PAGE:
By Geoffrey Pike | Monday, November 17th, 2014
Most Americans know in their heart that the American school system is mostly a failure. It is a failure to the students and the parents, although it might be considered a success for some teachers and administrators that profit from the system.
Education in government schools has been centralized to a great degree over the last few decades, although there are still some differences between states, and even counties.
The latest interesting news in government education comes from Orange County (the Orlando, Florida area), where the school board recently announced that it will eliminate grades that fall below a 50 percent. The stated reason is to help students pass who instead might give up or drop out of school.
I guess you could say that the county is implementing the principles of “No Child Left Behind”. If you can’t get the students to be smarter or perform better, then just make it easier to pass. That is the easiest way to make sure that none of them get left behind, at least in terms of the government school system.
I suppose we should be happy that at least this is happening just in one county and that it isn’t being mandated by the federal government. But even here, we need to take a look at other government policies and how they encourage some of these local policies.
Centralization and Common Core
If you look at a copy of the U.S. Constitution, you will see nothing in it about educating children. Based on the 10th Amendment – which states that those powers not specifically granted in the Constitution should be left to the states or the people – the federal government should have zero involvement in education.
As a libertarian, I don’t believe the government should be involved in educating children on any level, but I recognize that if it were left to states and cities – as opposed to Washington DC – we would at least see a little more competition and a little less bureaucracy.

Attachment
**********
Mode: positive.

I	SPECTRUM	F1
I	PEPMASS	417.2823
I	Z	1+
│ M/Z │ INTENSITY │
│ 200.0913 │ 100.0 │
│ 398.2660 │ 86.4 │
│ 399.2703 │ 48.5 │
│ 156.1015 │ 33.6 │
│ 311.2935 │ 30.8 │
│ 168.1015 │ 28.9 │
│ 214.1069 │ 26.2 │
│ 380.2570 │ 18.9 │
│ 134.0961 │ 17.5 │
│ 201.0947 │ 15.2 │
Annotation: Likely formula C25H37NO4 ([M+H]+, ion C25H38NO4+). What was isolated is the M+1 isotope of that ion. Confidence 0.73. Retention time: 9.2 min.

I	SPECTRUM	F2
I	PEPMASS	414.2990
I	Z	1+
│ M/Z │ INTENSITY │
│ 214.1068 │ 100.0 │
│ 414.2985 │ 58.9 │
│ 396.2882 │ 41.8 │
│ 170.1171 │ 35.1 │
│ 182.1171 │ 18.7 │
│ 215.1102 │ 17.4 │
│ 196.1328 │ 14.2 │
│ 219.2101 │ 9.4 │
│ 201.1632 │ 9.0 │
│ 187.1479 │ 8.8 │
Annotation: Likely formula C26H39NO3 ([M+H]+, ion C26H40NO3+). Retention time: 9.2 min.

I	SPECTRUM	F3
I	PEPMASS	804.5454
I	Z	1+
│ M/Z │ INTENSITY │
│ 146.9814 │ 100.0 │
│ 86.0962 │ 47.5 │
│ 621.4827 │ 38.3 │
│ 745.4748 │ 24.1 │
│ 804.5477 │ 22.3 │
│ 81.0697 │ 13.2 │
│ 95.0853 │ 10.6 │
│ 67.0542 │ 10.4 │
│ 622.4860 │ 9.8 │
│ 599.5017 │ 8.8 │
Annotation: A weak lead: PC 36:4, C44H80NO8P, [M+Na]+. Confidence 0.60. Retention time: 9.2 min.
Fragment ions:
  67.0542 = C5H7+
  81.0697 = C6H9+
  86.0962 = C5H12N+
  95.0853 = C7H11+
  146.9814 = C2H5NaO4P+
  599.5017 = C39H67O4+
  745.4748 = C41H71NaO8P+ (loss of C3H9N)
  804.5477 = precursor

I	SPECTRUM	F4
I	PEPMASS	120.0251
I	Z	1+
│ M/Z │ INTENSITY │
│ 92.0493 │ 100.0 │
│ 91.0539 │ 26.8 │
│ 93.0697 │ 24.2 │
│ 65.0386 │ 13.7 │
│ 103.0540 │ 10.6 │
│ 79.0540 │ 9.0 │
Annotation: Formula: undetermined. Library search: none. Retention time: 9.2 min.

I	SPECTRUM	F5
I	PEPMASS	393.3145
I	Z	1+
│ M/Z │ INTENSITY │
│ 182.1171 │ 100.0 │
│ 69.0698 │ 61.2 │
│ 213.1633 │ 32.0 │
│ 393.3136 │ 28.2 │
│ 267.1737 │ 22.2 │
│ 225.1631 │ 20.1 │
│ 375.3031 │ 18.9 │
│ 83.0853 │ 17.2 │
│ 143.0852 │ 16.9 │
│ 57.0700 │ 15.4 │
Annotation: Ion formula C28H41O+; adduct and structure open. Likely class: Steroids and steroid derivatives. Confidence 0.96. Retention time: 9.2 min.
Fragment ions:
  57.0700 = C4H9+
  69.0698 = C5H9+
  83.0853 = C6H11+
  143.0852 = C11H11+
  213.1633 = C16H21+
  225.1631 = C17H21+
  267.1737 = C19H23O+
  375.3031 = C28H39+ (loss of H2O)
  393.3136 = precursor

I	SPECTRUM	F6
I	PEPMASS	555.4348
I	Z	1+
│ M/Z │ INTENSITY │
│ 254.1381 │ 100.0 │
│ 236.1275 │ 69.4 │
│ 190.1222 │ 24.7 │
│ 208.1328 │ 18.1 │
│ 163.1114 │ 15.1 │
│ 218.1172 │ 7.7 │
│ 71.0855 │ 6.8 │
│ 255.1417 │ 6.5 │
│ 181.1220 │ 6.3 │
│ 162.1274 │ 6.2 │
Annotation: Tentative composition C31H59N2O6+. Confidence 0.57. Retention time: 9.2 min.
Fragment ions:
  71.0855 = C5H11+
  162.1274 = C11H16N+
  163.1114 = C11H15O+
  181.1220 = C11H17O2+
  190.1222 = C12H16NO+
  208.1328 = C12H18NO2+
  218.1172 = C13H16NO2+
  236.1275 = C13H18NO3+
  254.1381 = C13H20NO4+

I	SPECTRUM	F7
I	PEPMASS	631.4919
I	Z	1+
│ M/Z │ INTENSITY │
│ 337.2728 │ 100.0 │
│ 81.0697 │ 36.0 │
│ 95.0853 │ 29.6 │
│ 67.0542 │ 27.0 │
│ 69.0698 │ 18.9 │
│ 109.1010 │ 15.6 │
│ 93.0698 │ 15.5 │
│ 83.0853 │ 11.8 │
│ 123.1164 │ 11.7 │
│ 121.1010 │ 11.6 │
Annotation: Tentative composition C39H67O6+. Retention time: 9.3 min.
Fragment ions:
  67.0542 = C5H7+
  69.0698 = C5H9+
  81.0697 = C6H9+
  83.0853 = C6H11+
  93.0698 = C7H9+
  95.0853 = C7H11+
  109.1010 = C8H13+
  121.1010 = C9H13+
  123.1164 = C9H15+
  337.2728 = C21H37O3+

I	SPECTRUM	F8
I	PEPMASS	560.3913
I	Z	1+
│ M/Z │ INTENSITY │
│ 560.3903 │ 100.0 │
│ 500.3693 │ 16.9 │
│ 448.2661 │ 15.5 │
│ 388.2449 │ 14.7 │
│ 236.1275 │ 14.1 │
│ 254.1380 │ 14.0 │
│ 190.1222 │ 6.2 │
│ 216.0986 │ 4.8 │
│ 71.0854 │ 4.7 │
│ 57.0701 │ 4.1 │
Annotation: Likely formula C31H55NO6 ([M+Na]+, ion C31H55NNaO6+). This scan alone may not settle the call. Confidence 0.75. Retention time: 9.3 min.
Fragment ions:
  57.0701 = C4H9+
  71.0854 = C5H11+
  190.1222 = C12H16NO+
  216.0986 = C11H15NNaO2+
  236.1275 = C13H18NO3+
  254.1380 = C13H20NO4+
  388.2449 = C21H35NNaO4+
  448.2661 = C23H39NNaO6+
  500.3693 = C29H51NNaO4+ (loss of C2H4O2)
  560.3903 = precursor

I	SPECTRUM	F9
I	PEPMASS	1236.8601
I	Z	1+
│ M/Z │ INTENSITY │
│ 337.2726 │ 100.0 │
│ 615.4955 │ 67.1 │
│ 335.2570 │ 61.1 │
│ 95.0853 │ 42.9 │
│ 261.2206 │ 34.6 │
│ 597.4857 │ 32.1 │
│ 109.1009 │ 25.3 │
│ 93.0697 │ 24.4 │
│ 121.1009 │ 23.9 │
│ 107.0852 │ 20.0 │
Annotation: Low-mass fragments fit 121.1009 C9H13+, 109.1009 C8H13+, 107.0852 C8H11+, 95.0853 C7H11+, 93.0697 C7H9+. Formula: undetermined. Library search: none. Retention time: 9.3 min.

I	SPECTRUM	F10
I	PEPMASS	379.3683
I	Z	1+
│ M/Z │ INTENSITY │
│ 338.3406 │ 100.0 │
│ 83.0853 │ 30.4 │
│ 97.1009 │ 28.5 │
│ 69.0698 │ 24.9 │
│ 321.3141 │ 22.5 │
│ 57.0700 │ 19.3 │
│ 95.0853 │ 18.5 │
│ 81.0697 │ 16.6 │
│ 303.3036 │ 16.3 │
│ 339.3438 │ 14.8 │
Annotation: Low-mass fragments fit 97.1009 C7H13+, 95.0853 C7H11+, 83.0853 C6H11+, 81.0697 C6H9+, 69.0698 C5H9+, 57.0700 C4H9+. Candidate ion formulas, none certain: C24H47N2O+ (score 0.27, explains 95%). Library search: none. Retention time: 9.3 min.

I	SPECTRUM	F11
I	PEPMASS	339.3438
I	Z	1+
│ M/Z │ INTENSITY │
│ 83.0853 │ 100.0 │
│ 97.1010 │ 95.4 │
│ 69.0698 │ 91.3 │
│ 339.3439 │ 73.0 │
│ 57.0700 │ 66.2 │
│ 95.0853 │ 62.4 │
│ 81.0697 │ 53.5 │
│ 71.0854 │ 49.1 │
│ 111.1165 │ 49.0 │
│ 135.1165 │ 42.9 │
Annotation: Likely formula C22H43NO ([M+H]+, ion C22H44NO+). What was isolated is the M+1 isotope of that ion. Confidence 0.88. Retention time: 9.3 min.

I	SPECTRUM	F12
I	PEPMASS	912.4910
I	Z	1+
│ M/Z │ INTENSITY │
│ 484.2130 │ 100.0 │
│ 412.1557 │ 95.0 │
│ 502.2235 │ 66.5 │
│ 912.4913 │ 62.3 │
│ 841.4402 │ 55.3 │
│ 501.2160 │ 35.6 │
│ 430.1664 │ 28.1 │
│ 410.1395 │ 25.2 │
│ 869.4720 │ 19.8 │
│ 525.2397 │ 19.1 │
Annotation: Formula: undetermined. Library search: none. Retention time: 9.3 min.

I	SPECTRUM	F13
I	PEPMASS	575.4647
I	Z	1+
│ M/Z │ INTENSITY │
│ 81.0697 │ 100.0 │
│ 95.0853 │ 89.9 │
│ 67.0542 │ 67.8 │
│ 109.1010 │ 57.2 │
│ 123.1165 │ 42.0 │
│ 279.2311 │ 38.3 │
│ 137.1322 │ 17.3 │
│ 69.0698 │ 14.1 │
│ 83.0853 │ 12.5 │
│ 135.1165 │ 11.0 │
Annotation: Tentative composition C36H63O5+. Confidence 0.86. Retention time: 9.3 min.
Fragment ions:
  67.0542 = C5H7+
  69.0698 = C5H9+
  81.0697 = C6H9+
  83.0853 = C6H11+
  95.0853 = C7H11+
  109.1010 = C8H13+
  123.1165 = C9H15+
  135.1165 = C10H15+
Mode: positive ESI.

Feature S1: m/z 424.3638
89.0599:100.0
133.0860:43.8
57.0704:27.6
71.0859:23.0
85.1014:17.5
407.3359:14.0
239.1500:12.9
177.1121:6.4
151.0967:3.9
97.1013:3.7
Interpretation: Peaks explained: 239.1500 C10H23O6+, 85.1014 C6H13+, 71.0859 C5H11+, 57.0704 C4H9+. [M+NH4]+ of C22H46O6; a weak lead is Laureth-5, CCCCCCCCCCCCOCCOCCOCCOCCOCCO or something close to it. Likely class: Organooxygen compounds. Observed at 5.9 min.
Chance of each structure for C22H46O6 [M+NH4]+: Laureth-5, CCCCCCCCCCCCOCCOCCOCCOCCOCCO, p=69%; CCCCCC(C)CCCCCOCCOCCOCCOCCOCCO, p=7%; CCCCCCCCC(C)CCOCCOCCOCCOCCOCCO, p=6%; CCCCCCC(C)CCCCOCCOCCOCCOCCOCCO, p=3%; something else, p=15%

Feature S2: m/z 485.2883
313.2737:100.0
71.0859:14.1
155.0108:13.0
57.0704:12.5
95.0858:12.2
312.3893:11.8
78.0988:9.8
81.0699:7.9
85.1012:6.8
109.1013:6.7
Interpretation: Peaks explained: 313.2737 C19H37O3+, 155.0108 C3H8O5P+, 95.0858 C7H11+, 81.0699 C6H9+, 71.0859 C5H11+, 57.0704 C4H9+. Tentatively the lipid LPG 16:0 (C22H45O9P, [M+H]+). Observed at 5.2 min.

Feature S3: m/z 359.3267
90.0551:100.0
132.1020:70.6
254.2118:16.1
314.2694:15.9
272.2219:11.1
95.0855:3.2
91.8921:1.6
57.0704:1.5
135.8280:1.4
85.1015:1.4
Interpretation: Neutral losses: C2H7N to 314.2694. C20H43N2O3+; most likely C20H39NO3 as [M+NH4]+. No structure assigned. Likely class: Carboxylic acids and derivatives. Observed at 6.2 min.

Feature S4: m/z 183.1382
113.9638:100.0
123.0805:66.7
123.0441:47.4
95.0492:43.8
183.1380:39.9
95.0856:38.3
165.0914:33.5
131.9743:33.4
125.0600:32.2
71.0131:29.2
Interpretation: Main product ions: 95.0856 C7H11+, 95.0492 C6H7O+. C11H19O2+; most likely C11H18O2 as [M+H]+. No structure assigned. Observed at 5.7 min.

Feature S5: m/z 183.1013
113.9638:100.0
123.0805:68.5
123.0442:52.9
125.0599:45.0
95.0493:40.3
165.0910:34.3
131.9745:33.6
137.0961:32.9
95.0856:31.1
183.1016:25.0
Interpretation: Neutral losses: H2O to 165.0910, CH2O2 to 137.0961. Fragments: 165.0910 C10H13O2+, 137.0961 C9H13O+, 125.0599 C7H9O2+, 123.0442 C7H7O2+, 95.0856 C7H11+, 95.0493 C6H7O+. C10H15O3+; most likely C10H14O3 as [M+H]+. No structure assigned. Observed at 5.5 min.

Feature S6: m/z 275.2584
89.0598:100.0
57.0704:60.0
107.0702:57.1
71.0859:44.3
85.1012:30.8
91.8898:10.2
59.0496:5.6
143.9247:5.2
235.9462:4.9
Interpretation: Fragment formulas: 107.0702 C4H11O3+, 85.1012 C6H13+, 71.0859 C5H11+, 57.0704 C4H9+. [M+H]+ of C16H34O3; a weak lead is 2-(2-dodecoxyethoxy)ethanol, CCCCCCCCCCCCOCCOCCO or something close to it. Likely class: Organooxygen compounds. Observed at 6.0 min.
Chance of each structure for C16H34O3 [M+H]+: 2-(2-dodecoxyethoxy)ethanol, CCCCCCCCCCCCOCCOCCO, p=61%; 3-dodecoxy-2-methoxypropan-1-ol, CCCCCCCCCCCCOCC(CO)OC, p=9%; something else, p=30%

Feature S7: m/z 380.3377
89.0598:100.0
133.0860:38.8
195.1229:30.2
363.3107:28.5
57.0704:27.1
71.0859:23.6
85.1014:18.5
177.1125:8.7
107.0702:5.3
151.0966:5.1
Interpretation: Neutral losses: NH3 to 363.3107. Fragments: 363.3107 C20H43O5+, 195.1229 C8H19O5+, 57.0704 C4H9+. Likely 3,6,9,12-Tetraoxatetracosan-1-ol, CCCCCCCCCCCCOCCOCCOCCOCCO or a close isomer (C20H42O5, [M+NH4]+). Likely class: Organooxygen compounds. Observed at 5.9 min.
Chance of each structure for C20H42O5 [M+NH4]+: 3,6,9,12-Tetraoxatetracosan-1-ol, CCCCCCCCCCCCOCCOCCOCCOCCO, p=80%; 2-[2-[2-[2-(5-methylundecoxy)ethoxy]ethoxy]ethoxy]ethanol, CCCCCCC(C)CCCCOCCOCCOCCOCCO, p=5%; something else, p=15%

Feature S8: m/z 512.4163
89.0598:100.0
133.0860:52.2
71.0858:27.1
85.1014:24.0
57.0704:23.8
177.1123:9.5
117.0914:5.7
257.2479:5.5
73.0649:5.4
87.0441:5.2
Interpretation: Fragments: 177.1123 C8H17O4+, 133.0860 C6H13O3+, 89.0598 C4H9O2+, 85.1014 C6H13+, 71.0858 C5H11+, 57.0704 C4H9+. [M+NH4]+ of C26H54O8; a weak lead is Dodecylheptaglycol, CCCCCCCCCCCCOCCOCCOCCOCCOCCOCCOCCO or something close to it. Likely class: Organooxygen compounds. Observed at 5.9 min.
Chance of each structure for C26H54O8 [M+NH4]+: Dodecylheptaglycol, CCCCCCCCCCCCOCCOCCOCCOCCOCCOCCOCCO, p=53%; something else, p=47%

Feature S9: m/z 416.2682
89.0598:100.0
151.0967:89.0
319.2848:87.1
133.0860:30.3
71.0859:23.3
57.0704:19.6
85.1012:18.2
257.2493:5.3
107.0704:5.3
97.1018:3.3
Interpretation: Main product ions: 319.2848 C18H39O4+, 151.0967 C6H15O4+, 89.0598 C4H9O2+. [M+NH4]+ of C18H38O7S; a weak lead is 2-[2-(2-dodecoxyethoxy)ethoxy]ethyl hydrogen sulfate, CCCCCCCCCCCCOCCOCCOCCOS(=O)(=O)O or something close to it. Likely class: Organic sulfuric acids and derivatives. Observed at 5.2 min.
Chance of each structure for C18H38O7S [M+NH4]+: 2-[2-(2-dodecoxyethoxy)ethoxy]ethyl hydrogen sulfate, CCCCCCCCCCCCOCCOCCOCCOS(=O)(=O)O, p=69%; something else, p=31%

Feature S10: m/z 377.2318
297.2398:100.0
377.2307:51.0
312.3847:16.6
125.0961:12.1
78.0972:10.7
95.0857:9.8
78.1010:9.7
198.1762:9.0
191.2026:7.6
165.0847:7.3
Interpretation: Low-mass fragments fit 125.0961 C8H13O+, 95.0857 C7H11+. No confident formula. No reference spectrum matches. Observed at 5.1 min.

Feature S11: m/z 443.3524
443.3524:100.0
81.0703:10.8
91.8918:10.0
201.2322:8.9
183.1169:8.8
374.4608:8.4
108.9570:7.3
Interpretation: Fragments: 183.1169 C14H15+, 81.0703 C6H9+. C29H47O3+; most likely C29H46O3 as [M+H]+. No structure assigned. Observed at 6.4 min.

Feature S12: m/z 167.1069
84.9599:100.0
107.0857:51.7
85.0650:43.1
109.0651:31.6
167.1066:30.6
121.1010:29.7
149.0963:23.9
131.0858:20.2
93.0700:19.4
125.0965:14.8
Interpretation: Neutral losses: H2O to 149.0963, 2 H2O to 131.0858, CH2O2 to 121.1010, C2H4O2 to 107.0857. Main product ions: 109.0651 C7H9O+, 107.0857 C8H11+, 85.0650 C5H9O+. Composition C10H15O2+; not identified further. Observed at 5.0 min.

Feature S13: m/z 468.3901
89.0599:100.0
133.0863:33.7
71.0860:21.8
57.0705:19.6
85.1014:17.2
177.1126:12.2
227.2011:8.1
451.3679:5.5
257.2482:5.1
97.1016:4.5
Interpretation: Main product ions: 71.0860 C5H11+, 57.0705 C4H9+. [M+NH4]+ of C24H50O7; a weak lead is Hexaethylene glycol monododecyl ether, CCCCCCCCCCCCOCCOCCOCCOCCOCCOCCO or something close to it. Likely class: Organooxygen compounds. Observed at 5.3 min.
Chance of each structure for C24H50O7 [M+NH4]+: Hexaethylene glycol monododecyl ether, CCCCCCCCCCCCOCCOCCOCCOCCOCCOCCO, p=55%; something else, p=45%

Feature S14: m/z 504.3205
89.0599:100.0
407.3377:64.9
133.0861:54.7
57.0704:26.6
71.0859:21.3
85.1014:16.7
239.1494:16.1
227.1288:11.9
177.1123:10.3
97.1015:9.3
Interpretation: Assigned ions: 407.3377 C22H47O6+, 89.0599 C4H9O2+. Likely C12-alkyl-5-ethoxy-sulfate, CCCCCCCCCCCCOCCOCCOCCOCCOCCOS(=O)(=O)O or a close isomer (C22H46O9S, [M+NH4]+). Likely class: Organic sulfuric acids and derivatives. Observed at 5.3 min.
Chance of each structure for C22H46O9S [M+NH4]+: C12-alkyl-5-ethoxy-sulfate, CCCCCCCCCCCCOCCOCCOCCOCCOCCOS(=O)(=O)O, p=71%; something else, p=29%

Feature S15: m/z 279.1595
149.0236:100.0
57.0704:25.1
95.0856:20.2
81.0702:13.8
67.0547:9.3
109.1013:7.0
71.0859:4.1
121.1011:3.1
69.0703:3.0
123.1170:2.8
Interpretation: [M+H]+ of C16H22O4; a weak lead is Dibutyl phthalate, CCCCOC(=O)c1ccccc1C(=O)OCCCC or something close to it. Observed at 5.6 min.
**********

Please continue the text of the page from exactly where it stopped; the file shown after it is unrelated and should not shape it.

Instead we get things like “No Child Left Behind” and the Common Core curriculum. Common Core is an absolute disaster. It is not necessarily easy. In fact, sometimes it is too difficult for the age level. And it is often taught in a convoluted way – particularly the math – that even adults can’t understand it. It was obviously written by a bunch of bureaucrats.
There are also state standards where teachers are essentially forced into teaching to a test. The problem here is that it is a one-size-fits-all policy. It is also assuming that the tests were written by people who know what is best for the children.
So in one way, I actually sympathize a little with the school board in Orange County for trying to get rid of grades below a 50. They have been given garbage materials to teach and garbage tests to give out. We should not be surprised that this is happening and it will probably happen elsewhere.
In one sense, I like the Common Core only because it shows what a joke the government school system is. This is not at all a criticism of teachers. I think most teachers don’t like it at all, and for good reason. Some of the better teachers are even quitting or retiring early because of it.
We need to let the free market work. I understand that we aren’t going to get the government out of the education business overnight. The first step needs to be removing the federal government from education. With the failure of the Common Core, the federal government may be helping us do that. It is increasing homeschooling and it is frustrating parents.
We should not let a small number of bureaucrats in Washington DC dictate policies that apply to tens of millions of children. When that happens, you end up getting new policies such as the one in Orange County.
There is a lot of blame to go around with the failing school system. The problem is that it shouldn’t be a system. It certainly shouldn’t be a system run from the top down. We need more liberty and less government. Our children need that.